Have you ever lost something and never, ever found it again?
I guess that’s the definition of “lost”.
Yesterday I sat at my desk with my needles, thread and scissors to hand stitch a label onto a quilt I’d been trying to finish for a very long time.
The night before while watching football I’d finished the binding, but I’d been too tired to stitch those last five inches of the label. Before leaving my chair I’d carefully removed my two special needles from the magnetized holder and popped them into their bag.
I sat in my office chair with the quilt on my lap, label face up, and shook the little bag so a needle would drop out.
It did. It dropped and bounced into the sleeve of the turtleneck I wore underneath my sweater. I said a bad word and reached inside to retrieve it.
It was not on the floor. Or in my chair. Or on the table. I took off my turtleneck and my sweater and turned them inside out.
I found my magnetized wand, designed for picking up pins and needles, and waved it over the floor and rug and chair.
A few months ago daughter Nancy told us a story about one of her patients at the assisted living home who was an avid seamstress. While sitting in her recliner and happily sewing, she lost a needle. Days later she found it–deeply embedded in her thigh, under the skin, and of course infected. She went to the hospital for surgery.
This story came back to me.
I didn’t want a needle wiggling its way into my body, so I took off all of my clothes. Turned everything inside out and right side out and inside out again and shook them. I examined my right arm. I examined my thighs.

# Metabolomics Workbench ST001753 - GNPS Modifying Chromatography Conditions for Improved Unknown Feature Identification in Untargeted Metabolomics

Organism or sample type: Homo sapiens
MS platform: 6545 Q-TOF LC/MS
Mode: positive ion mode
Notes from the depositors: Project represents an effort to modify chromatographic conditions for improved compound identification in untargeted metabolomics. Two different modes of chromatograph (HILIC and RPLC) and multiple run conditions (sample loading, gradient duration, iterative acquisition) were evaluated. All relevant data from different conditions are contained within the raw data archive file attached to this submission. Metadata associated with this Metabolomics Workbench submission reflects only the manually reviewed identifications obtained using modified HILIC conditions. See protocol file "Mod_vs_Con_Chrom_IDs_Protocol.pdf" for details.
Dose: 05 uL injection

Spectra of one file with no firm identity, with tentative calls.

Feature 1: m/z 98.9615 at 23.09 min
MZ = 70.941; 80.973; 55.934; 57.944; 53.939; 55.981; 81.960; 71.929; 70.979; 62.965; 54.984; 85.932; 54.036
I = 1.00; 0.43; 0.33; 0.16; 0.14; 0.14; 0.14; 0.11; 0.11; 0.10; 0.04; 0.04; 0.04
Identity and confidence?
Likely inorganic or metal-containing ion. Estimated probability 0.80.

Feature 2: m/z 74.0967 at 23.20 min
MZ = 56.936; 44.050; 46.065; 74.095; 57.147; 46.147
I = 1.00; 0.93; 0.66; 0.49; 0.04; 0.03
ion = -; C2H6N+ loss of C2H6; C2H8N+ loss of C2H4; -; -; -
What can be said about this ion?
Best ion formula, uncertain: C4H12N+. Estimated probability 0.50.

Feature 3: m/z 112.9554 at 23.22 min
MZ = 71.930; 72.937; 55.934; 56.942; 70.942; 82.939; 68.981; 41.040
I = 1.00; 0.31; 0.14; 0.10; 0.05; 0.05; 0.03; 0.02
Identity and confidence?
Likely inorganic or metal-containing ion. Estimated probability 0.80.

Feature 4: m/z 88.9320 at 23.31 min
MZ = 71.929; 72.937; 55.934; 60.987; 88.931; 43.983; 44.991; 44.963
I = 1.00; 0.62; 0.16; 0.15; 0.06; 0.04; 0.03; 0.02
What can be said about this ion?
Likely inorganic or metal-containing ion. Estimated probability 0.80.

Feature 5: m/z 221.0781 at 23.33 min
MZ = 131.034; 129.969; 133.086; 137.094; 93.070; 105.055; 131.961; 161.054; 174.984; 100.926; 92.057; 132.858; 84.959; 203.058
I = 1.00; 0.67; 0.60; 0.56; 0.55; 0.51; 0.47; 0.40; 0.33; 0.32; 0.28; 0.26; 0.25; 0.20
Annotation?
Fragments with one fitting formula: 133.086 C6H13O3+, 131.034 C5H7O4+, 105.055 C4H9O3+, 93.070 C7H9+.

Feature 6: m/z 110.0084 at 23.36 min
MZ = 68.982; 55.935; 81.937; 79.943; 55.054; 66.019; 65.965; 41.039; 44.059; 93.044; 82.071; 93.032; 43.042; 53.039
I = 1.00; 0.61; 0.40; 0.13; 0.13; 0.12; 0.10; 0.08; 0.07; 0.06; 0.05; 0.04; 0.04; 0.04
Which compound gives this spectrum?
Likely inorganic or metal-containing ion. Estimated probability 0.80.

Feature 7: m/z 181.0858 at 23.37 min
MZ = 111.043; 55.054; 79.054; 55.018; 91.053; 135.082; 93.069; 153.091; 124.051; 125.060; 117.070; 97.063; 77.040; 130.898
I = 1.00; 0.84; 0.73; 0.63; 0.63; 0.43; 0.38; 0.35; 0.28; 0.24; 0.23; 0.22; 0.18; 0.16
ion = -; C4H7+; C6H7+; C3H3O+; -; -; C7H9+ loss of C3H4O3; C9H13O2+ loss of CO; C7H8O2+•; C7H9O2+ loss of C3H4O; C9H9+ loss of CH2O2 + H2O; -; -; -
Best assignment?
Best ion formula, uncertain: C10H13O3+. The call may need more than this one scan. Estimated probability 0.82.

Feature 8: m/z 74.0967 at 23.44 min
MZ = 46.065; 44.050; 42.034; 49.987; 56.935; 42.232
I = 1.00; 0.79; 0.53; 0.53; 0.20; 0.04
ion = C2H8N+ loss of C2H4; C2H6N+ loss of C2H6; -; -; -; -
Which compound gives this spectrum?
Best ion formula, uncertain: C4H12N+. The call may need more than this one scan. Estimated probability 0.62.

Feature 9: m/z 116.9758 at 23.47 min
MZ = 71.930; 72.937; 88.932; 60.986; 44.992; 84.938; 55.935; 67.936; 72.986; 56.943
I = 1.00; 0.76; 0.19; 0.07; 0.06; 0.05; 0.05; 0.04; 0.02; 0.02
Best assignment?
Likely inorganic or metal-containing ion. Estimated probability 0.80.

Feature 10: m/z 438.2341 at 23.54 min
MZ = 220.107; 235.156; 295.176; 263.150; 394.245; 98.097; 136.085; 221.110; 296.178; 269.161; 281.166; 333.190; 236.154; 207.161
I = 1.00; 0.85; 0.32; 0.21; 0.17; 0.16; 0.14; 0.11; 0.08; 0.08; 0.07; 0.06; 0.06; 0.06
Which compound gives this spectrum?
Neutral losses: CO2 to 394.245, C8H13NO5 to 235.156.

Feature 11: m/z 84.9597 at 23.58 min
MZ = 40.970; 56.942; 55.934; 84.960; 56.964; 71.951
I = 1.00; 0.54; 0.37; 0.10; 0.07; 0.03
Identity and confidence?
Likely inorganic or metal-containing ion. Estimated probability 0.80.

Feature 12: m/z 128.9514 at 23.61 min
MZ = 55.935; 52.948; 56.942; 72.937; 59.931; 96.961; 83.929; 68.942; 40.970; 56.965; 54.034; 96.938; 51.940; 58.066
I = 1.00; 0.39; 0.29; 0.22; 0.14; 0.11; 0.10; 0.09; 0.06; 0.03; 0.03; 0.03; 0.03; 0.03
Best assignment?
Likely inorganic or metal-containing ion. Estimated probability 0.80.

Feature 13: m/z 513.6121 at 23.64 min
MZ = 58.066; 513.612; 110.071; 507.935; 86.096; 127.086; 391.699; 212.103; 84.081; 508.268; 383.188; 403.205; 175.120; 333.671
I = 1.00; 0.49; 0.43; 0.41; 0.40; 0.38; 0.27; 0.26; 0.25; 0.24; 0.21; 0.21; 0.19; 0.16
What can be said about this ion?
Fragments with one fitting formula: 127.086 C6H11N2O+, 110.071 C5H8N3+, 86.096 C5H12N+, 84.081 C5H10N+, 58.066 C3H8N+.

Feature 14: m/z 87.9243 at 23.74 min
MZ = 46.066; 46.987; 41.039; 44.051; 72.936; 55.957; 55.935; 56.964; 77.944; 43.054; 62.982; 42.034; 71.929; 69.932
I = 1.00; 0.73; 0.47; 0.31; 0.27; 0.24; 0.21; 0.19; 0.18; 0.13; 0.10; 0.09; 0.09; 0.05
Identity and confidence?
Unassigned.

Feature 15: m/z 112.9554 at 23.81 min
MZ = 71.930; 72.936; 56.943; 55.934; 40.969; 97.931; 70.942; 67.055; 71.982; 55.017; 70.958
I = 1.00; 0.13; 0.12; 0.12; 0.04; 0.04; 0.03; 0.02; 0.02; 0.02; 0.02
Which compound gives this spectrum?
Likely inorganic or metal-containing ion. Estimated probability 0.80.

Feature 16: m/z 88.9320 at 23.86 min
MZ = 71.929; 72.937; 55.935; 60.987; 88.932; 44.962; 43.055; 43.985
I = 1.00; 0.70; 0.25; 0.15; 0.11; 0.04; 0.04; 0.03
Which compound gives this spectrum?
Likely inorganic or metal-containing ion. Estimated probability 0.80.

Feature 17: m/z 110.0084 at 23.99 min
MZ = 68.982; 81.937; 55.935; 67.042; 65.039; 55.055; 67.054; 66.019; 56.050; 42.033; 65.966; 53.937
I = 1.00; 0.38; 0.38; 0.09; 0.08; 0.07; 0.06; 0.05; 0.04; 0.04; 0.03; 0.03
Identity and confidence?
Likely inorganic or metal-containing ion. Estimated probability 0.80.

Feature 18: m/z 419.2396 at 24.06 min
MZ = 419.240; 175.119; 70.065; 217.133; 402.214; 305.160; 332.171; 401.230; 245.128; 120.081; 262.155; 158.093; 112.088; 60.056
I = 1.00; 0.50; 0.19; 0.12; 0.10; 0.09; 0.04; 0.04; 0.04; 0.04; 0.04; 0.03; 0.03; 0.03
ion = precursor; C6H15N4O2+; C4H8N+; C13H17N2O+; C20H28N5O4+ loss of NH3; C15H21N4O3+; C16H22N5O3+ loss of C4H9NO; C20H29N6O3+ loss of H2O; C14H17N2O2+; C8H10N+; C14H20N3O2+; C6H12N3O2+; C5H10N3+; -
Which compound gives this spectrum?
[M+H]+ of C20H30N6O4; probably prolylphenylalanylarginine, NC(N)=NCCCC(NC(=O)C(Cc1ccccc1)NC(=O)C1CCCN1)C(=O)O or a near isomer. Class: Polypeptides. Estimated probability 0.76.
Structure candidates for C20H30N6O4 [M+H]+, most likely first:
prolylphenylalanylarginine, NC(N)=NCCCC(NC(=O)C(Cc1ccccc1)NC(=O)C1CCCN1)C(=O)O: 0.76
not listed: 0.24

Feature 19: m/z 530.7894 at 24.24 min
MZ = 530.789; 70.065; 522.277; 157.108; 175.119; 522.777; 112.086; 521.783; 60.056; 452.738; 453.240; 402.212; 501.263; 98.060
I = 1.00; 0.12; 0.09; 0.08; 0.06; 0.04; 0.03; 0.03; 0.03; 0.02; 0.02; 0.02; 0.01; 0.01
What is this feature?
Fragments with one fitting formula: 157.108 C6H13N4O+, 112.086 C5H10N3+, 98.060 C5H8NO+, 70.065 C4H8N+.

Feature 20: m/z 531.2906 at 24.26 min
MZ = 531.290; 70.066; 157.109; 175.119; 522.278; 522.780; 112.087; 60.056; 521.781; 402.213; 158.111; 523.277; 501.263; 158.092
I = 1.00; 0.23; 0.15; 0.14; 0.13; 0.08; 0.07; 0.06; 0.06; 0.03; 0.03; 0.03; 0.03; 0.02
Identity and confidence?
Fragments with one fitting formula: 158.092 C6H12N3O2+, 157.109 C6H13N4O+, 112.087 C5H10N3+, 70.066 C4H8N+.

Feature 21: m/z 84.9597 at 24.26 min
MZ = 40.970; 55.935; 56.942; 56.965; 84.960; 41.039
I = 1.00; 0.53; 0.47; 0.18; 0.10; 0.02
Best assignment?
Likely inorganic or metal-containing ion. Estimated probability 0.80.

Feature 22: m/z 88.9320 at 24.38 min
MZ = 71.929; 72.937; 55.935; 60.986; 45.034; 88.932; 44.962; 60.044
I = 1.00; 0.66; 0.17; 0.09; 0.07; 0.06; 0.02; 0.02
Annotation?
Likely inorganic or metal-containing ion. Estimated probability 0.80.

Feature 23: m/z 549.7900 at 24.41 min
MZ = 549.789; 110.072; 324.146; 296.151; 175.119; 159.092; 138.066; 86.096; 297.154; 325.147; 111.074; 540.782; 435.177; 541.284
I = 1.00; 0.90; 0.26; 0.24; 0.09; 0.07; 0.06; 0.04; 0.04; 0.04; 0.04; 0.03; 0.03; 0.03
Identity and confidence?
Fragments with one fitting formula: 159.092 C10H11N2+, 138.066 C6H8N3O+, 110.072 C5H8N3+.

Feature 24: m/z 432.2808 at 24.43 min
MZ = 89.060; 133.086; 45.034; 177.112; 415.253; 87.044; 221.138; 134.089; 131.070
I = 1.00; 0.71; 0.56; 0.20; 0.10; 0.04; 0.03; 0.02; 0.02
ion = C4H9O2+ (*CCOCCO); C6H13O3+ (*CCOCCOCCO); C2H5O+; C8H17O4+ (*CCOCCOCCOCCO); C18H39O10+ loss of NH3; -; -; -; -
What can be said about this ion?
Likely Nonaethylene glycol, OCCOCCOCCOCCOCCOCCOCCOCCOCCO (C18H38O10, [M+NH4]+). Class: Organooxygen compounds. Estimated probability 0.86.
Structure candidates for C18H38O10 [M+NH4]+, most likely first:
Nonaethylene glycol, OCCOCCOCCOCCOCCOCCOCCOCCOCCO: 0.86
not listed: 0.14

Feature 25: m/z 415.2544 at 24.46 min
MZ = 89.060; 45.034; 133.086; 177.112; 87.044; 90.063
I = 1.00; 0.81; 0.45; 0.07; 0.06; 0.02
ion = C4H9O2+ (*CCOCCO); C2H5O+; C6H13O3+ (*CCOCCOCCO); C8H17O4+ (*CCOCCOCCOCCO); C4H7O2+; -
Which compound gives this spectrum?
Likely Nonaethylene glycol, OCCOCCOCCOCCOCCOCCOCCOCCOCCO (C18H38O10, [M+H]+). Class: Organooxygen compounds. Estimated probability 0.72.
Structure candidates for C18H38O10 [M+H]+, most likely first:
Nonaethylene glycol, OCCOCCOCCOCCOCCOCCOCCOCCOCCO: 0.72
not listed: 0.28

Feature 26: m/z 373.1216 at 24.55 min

I got down on my hands and knees with a flashlight and examined every inch of my carpet.
Was it in the quilt? I couldn’t see anything, so I hung it up in front of the windows so the sun could shine through. Surely if there was a needle inside the quilt it would show up, right? I examined every block.
It was time to call in someone with much better eyesight: Banjo Man. I donned a fresh set of clothing and headed downstairs to ask for help. He did his best, but neither of us could find the needle.
Surely you can get another needle on Amazon, he said, eyeing the snow-covered driveway. I think the truck can make it in.
Um, that’s not the point. I reminded him of the scary needle-in-the-thigh story. He grabbed the flashlight and searched the carpet and my chair once again.
We went downstairs and looked on the carpet and in the chair just in case I only thought I put both needles in their bag and one had slipped to the floor.
We never found the damn needle. Was I upset? Understatement.
Banjo Man started to ask things like “Are you sure you had two needles?”
Yes. Last night I had both needles on their little magnet holder so I wouldn’t lose them. That’s what I always do, with any kind of needle. I am careful like that.
He gave up and returned to work.
I had to take a time out and hike down the driveway to retrieve the car and get the mail. I had to fix a mug of green tea and eat two Milano cookies before I tried sewing on the label again. It didn’t help that my television, on which I was going to watch a relaxing dvr’d episode of ESCAPE TO THE COUNTRY while I stitched, had an issue with its volume–as in not having any sound– and I had to change three cords and unplug the damn thing before I could get it to work.
I did sew the label on and the quilt is officially finished.
Today I’m still twitchy about that missing needle. I hope I don’t step on it. I really hope I don’t sit on it.
And I hope the Quilting Gods will be kind and the needle will appear in a benign and odd place, leaving me free to get on with my life without worrying about damaging a body part as we navigate through the winter of 2022.